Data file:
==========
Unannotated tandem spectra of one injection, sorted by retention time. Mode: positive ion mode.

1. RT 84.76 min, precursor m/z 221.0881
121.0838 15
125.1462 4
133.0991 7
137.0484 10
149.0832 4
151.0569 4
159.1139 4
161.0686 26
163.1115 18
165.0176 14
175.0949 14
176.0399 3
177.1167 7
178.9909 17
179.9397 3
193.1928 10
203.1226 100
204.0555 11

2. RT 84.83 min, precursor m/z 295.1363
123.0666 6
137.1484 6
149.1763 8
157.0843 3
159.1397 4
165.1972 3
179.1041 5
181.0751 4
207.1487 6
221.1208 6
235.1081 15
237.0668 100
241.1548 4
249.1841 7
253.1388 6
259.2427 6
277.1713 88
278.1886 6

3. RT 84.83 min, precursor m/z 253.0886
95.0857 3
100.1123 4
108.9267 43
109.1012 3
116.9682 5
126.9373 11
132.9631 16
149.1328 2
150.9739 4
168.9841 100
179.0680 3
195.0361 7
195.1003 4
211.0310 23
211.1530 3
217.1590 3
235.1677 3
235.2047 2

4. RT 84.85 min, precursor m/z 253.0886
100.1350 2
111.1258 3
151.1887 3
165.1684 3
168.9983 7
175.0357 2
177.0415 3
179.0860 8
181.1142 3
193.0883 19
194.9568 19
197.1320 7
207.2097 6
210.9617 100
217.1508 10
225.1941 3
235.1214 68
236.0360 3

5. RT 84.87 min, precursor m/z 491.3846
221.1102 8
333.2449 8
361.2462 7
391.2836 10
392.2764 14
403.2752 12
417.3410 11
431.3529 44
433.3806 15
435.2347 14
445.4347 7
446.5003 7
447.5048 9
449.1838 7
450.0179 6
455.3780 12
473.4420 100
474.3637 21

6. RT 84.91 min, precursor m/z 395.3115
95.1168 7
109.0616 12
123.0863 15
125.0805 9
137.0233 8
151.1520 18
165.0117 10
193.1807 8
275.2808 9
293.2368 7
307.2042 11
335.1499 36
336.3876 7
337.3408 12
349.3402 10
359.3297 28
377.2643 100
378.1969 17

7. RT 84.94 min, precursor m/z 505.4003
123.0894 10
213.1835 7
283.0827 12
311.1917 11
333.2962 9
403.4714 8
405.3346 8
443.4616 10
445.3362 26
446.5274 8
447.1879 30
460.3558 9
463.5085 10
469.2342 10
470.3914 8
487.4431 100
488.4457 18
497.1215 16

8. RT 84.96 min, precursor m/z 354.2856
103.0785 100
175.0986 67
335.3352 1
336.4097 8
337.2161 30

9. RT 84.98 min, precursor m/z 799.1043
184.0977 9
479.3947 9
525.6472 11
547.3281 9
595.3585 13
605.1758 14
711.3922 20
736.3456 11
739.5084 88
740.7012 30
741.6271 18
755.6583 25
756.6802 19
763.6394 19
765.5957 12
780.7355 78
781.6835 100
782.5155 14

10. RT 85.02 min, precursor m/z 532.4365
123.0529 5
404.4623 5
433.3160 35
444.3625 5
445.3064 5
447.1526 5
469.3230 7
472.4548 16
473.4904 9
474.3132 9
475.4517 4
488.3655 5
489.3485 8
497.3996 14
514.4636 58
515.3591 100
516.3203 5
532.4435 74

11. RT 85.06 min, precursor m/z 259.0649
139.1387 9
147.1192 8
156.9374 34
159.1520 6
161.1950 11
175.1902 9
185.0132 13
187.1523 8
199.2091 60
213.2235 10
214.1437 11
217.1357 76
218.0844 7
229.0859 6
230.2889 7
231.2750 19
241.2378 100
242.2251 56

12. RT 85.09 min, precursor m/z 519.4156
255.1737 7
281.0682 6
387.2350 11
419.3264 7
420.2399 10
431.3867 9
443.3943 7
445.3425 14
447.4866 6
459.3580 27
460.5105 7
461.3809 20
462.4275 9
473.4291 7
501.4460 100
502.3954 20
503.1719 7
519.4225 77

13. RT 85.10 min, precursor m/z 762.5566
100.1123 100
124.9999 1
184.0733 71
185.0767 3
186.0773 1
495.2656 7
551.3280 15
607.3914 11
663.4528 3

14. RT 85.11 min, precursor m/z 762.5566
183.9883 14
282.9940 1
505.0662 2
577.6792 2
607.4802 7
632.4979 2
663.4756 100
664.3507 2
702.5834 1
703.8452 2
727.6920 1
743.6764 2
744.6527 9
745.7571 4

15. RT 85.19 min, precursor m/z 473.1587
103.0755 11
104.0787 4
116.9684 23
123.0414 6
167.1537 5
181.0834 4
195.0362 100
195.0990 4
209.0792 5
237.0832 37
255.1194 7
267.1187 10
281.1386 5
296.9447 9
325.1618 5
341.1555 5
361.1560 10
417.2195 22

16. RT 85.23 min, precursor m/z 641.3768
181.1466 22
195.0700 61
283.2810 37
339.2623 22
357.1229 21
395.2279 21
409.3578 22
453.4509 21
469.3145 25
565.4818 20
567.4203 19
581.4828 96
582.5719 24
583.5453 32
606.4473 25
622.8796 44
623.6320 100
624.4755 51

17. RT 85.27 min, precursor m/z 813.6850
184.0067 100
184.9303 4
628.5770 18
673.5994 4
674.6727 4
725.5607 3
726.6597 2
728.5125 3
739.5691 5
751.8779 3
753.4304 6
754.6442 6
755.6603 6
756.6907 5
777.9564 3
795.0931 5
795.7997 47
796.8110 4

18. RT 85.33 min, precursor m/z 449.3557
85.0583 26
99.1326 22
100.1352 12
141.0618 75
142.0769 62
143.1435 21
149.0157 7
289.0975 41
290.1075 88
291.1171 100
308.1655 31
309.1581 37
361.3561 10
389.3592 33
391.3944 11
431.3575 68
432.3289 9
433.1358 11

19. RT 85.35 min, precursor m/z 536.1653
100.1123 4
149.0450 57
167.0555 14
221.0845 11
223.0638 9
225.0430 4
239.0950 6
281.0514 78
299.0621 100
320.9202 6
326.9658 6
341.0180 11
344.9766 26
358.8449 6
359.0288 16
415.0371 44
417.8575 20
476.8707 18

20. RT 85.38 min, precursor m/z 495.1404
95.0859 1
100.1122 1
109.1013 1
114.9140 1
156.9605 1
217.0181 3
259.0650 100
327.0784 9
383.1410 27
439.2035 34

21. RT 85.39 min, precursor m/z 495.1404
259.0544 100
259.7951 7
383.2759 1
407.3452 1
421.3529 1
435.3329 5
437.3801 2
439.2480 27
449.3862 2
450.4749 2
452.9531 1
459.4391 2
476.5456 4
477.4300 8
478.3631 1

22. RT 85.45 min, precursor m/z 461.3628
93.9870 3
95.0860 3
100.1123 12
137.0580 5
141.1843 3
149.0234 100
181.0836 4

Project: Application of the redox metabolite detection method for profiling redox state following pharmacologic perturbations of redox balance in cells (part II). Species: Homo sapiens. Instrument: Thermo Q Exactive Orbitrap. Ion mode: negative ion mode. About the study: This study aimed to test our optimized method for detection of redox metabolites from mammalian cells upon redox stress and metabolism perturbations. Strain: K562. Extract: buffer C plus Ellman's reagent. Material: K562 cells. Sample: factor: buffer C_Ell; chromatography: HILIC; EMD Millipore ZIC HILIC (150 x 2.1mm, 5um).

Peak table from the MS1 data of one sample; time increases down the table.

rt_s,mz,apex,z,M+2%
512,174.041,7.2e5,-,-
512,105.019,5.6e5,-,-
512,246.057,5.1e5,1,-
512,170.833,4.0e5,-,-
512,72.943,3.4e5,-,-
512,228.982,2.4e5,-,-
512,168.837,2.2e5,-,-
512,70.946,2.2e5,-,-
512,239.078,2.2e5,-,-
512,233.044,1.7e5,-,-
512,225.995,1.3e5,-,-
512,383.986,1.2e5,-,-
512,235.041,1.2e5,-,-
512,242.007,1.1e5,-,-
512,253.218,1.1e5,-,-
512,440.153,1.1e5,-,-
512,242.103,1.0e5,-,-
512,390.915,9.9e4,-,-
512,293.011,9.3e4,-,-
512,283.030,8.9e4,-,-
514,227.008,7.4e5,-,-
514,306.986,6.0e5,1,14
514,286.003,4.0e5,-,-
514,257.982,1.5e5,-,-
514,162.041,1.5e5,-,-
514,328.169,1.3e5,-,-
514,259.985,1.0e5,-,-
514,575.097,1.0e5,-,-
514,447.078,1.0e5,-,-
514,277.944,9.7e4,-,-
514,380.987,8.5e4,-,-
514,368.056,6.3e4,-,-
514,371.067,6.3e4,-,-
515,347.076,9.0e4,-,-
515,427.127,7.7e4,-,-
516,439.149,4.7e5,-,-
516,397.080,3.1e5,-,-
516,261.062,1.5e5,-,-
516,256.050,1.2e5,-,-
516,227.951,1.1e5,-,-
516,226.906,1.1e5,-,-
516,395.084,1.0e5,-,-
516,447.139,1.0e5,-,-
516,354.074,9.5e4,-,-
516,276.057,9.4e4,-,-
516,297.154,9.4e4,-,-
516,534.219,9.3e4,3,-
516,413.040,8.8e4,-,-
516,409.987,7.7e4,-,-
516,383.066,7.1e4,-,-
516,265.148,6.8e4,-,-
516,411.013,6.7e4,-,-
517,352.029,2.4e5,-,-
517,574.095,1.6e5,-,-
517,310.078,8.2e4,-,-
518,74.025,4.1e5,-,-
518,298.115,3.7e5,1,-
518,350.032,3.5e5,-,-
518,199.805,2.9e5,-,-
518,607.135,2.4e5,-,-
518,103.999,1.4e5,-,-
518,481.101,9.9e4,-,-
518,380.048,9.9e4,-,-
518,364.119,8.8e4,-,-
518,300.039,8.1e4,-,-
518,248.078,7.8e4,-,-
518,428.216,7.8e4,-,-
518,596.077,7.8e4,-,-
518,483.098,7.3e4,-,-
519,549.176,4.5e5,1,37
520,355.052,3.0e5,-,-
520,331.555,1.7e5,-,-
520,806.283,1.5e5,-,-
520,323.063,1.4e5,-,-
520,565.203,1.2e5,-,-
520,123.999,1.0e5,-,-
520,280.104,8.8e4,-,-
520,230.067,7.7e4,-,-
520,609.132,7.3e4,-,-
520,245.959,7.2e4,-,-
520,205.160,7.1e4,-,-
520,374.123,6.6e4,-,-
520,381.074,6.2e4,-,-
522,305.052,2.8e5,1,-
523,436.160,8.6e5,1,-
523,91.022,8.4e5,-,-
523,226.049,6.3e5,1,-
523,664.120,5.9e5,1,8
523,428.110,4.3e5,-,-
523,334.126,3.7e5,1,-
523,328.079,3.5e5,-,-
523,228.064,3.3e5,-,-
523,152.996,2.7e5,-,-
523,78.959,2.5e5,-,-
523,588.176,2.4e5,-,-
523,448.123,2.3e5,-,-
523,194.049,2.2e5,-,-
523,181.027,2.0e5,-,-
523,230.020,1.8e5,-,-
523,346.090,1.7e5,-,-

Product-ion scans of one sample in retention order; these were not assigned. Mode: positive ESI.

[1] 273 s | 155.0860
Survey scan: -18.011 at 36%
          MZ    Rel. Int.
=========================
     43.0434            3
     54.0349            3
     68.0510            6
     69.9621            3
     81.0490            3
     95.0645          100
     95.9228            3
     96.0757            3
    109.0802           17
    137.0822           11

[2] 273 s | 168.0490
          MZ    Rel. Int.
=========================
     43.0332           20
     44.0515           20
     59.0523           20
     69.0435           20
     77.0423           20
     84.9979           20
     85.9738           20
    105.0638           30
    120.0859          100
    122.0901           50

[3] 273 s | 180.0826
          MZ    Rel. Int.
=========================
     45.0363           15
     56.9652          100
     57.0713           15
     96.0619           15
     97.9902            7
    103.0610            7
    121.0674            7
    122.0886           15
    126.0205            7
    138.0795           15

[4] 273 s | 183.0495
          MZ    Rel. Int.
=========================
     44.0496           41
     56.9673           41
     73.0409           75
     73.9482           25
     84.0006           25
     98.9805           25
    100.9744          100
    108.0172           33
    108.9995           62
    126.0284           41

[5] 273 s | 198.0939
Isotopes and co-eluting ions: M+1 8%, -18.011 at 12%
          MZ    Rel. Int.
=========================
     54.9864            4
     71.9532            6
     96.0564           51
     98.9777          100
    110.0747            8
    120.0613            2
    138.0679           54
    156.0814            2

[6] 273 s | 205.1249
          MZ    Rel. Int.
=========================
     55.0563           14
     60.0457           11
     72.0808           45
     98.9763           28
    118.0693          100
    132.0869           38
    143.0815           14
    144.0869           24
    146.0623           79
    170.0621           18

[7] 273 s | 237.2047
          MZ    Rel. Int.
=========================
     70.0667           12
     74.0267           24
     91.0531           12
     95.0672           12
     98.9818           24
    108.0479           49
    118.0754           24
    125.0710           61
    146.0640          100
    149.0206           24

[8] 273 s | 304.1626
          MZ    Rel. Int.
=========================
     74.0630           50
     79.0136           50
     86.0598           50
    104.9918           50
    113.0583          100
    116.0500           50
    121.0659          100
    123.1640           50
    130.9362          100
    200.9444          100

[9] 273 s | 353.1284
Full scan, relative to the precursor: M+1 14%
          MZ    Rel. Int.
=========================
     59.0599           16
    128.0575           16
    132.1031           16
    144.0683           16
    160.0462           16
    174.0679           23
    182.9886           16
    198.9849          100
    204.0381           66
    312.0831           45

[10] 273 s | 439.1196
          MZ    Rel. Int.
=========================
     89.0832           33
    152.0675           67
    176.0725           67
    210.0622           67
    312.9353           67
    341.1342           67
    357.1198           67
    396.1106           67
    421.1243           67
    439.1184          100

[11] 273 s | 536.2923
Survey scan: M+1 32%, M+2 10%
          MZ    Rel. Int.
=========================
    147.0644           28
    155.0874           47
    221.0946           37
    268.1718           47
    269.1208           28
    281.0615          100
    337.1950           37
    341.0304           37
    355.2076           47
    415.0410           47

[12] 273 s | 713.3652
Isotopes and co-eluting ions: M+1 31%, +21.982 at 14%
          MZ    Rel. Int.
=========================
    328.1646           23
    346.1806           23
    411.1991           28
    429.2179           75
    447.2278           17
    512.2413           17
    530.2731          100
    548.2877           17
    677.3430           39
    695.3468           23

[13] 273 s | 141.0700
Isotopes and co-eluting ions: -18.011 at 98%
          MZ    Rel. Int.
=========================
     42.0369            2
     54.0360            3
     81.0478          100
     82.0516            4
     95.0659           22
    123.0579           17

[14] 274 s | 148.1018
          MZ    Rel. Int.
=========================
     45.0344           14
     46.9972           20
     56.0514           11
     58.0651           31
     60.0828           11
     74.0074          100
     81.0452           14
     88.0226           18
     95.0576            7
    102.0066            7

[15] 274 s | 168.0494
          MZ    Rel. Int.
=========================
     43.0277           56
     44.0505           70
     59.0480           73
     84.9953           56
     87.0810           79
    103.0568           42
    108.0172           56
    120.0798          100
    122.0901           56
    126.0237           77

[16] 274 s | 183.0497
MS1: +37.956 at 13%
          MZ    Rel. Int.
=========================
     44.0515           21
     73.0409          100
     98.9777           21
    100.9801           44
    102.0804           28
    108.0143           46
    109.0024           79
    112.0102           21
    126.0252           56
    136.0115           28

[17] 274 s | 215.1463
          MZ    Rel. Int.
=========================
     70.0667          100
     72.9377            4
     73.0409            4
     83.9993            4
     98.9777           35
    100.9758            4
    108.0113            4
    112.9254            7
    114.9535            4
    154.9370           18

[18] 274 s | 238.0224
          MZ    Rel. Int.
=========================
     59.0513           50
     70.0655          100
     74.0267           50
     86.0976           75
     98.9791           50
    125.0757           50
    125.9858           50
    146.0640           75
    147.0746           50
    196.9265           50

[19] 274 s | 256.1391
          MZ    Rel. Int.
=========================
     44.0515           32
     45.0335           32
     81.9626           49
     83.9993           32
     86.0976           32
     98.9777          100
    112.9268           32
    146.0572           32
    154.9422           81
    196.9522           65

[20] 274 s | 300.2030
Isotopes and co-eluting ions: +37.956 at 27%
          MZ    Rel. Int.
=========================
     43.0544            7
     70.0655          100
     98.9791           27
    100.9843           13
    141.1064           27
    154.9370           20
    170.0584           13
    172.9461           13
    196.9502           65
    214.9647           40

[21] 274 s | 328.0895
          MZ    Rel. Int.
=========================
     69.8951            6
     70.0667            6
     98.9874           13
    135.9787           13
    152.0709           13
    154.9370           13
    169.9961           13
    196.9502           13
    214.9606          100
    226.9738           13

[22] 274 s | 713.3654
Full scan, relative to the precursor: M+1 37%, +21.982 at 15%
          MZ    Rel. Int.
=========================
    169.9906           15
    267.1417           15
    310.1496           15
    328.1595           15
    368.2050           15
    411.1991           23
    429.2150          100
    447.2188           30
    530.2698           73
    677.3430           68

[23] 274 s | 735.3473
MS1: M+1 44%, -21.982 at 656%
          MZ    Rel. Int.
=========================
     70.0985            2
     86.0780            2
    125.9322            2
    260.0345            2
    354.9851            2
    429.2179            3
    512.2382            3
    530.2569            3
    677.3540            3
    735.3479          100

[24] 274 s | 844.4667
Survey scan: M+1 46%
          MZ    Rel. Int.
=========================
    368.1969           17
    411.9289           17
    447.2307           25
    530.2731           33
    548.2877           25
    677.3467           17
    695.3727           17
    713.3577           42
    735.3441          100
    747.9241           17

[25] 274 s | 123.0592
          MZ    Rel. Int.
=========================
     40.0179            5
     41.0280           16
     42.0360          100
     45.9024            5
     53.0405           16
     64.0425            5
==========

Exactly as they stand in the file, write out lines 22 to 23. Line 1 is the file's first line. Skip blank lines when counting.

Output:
123.0666 6
137.1484 6